Please. What is a respectful and polite, neutral pronoun, to use - when I don’t know, and you haven’t told me? In English we can use one, one is hungry it is lunch time here. Is that okay? Or they, is neutral and respectful? Other languages have actively created new neutral pronouns.


‘They/them’ is usually pretty safe as a neutral if you dont know. It kind of pulls double duty both as a plural pronoun and a genderless individual pronoun


To your user name.
10 years ago this artist drew a dragon for me.


Completely true. For the last 4 years we’ve had a lovely pair of dedicated gay male mallard ducks visiting our garden, they behave in just the same way as a male/female pair that also visit. In fact the gay couple are more loving to each other, preening themselves and each other on our lawn, chasing off other mallards that come too close, its lovely! :D Nature is nature whatever the species and love is love.


7 posts were merged into an existing topic: Moderation decisions about several posts in the LGBTQIA+ Thread

If you don’t know someone’s pronouns (in English), they/them is the best way to go, then you can use whatever their pronouns are once they or someone else tells you.


You see someone walking down the street with a cool haircut. Instead of assigning he or she pronouns based on what you assume of their gender, you can say, “Wow, did you see their hair? That was so cool!”

You could also use one, I suppose, but it might confuse people since that’s usually not used in everyday conversation these days.

It would be interesting for a new English pronoun set to be created for specifically when you don’t know someone’s pronouns, but it wouldn’t stay with that specific role for long, lol, I know lots of people who’d immediately snatch it up (positive) to use as a personal pronoun.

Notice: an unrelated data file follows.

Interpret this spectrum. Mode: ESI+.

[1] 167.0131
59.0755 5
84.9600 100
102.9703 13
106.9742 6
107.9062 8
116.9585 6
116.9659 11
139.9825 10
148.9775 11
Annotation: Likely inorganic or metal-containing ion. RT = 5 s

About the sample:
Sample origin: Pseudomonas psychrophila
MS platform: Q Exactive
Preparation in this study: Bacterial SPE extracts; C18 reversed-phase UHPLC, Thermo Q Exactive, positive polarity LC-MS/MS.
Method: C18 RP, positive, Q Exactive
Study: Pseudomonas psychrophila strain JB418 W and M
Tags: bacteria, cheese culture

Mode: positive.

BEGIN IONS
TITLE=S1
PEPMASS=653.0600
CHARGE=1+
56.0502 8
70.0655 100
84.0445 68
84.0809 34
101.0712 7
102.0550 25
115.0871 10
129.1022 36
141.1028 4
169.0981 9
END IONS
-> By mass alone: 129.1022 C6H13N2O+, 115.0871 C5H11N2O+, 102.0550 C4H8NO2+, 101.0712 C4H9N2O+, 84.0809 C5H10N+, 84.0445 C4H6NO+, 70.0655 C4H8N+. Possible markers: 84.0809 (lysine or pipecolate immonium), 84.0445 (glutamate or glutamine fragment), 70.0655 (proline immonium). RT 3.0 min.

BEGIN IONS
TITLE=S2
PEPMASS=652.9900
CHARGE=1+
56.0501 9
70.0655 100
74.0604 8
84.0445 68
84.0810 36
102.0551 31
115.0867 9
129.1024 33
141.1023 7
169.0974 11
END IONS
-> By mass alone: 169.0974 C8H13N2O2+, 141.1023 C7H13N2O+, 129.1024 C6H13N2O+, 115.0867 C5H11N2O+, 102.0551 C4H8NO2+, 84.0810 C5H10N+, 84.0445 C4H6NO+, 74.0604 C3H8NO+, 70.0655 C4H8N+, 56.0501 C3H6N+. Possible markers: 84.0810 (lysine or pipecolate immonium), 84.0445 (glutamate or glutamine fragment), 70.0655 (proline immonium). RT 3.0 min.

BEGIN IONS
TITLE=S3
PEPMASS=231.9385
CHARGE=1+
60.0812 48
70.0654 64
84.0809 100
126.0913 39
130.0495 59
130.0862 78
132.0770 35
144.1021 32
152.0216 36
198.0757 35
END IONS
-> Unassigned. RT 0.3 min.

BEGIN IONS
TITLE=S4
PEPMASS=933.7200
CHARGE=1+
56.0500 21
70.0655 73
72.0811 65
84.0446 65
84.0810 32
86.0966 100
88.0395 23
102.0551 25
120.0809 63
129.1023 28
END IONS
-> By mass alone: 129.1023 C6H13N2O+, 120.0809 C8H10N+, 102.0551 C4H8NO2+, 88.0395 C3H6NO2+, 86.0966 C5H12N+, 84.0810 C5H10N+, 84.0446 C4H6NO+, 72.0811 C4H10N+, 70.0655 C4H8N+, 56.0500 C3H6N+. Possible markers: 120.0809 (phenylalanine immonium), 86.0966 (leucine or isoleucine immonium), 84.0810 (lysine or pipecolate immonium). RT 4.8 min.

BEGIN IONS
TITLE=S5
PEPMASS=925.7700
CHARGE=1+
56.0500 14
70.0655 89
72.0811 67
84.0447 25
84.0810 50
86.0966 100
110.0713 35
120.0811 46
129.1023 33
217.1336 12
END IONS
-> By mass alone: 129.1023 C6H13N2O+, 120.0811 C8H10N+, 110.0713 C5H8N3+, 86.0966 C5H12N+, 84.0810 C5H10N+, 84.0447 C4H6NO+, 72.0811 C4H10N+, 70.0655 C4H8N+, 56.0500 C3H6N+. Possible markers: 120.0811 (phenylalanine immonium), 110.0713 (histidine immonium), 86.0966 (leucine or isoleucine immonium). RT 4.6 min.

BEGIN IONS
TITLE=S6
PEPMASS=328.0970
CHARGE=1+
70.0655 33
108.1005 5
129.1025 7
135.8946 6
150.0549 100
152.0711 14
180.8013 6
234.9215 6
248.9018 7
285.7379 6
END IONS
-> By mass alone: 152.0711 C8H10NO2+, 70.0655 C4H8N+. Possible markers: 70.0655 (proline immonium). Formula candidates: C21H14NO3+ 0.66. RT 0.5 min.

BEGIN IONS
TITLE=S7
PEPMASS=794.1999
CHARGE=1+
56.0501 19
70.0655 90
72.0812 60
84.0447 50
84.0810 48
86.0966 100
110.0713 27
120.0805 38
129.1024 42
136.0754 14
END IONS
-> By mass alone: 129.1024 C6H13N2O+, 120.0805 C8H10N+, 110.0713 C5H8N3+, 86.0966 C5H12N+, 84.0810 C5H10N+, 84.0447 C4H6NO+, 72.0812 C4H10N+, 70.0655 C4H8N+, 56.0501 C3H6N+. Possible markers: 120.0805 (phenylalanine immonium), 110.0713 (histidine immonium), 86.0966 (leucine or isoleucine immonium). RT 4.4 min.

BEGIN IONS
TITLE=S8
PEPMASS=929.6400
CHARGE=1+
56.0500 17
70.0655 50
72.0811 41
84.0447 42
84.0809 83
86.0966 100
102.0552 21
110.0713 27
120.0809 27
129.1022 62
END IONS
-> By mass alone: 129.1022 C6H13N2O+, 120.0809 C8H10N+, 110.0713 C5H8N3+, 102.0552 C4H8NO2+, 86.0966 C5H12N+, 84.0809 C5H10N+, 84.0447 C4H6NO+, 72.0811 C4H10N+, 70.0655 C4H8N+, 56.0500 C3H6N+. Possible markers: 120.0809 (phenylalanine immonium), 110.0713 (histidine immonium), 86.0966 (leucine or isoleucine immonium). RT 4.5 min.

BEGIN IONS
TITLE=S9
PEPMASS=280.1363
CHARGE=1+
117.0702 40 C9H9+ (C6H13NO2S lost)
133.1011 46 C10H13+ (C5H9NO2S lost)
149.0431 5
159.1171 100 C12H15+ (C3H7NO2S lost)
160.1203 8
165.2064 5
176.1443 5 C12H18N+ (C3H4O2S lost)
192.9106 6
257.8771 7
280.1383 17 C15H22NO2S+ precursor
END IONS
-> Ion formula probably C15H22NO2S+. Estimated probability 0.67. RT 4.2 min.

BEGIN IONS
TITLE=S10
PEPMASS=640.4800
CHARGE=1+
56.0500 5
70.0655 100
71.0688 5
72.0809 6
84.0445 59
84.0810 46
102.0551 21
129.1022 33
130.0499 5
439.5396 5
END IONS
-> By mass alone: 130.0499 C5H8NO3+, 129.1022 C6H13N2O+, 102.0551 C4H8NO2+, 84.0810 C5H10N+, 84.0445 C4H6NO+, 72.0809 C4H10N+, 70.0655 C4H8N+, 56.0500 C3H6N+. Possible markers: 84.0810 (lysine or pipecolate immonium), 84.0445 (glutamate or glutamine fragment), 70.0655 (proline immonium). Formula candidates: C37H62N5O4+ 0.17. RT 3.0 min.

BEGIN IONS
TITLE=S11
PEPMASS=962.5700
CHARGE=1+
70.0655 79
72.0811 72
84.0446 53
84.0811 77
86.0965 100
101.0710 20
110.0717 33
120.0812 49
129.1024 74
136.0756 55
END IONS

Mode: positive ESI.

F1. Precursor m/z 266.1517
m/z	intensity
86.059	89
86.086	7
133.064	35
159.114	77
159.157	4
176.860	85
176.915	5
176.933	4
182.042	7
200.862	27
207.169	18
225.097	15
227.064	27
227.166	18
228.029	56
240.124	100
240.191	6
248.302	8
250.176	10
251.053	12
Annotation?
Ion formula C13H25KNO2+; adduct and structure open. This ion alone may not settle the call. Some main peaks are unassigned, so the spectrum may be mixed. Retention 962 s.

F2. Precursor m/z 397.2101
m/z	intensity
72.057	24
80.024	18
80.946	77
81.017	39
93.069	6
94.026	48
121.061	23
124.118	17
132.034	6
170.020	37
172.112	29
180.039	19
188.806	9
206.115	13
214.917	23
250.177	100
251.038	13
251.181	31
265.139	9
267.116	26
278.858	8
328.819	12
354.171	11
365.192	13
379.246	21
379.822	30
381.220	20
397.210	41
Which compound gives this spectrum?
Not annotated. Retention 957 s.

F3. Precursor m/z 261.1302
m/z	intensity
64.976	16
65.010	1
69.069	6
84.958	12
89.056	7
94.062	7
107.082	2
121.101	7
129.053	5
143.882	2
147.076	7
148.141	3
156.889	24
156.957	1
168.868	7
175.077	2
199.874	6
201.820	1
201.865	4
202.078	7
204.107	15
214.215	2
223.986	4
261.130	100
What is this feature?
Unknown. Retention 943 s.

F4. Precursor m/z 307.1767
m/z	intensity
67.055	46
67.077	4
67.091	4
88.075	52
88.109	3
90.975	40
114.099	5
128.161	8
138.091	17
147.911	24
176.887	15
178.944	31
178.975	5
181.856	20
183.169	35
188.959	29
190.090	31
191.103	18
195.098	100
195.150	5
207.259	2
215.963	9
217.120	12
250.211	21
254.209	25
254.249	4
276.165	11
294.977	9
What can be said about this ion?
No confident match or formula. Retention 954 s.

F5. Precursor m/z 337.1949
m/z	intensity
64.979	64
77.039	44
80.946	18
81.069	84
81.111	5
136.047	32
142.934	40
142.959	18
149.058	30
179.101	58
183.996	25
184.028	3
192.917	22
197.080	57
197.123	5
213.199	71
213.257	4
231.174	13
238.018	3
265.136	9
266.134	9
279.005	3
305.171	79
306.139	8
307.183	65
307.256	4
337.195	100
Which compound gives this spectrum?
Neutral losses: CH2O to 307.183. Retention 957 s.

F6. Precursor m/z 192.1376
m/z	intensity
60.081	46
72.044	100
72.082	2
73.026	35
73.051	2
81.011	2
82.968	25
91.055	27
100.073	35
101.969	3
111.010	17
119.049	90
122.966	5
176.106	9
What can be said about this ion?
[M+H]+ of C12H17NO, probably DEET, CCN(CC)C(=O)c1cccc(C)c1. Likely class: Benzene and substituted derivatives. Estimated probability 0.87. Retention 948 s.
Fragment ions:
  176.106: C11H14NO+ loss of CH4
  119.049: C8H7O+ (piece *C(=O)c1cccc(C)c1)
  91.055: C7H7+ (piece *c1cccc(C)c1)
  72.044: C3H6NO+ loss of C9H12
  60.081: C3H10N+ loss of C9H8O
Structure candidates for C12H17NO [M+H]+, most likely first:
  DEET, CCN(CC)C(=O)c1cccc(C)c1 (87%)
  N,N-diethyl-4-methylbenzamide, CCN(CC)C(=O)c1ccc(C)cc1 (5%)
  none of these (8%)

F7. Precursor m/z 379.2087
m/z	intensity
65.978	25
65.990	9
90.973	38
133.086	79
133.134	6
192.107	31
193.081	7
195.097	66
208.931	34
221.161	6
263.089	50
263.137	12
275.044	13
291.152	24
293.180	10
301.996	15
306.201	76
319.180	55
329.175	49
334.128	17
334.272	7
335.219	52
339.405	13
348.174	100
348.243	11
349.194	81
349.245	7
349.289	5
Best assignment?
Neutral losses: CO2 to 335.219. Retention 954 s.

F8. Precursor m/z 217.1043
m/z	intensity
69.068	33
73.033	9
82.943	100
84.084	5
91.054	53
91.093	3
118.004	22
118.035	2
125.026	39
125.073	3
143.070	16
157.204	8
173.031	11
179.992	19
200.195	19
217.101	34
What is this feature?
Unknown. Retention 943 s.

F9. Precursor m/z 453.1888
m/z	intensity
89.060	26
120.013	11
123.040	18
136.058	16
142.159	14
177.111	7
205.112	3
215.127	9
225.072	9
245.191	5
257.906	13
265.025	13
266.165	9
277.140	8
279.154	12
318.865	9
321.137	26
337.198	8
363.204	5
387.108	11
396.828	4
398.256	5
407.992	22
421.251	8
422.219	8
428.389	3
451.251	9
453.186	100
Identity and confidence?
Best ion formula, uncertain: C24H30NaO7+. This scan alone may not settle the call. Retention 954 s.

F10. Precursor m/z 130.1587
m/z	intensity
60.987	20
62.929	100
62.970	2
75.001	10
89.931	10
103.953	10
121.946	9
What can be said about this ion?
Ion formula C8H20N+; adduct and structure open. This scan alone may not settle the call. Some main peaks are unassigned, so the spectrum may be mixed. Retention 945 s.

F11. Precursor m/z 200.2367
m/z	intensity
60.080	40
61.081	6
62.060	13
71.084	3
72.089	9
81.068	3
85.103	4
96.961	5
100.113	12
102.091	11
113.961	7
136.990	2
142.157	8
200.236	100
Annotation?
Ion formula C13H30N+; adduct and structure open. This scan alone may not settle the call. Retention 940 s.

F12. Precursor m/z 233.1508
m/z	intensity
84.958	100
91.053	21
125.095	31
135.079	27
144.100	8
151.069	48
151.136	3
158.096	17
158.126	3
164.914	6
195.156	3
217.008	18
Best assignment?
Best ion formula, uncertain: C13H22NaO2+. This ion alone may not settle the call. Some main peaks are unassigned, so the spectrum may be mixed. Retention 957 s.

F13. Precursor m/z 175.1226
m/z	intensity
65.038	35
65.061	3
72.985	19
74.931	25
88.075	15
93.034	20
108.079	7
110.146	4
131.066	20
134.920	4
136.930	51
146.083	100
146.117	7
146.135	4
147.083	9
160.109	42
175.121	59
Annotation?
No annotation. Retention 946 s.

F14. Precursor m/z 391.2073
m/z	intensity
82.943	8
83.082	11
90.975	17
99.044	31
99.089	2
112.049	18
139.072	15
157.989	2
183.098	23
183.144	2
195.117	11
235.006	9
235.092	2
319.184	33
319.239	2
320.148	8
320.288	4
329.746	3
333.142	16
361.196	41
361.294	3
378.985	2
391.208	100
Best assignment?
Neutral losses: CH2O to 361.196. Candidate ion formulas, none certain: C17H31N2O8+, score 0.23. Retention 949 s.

Tbh the singular they has been in use for so long in the english language that it really should be a nobrainer; the hullaboo in the media and general US culture right now is entirely manufactured outrage.


A very good quote from the linked article:

“For centuries, this function of they was grammatically accepted. It could transition from plural to singular depending on the situation, similar to the pronoun you. Only in the 18th century did grammarians declare that the singular they was invalid, their reasoning being that a plural pronoun can’t take a singular antecedent. Never mind that you, which used to be exclusively plural, had undergone this exact change.”

5 Likes Going to put this here. Again. Because the 2 posts are still there

1 Like

If you think misgendering trans people is wrong and should not be allowed in this forum, tell staff that on the new thread they made since they don’t want the posts criticizing them to be seen here:

Watch this one get removed too!


"# Misgendering: What it is and why it matters

July 23, 2021

As a cisgender woman with long hair and a closet full of dresses, I can count on one hand the number of times I’ve been misgendered by being called “he” or “sir.” Cisgender means I was assigned female at birth and identify as a woman. For people who are transgender and/or nonbinary (TNB), with a different gender identity than their assigned sex at birth, being misgendered may be a daily occurrence.

Why does misgendering matter?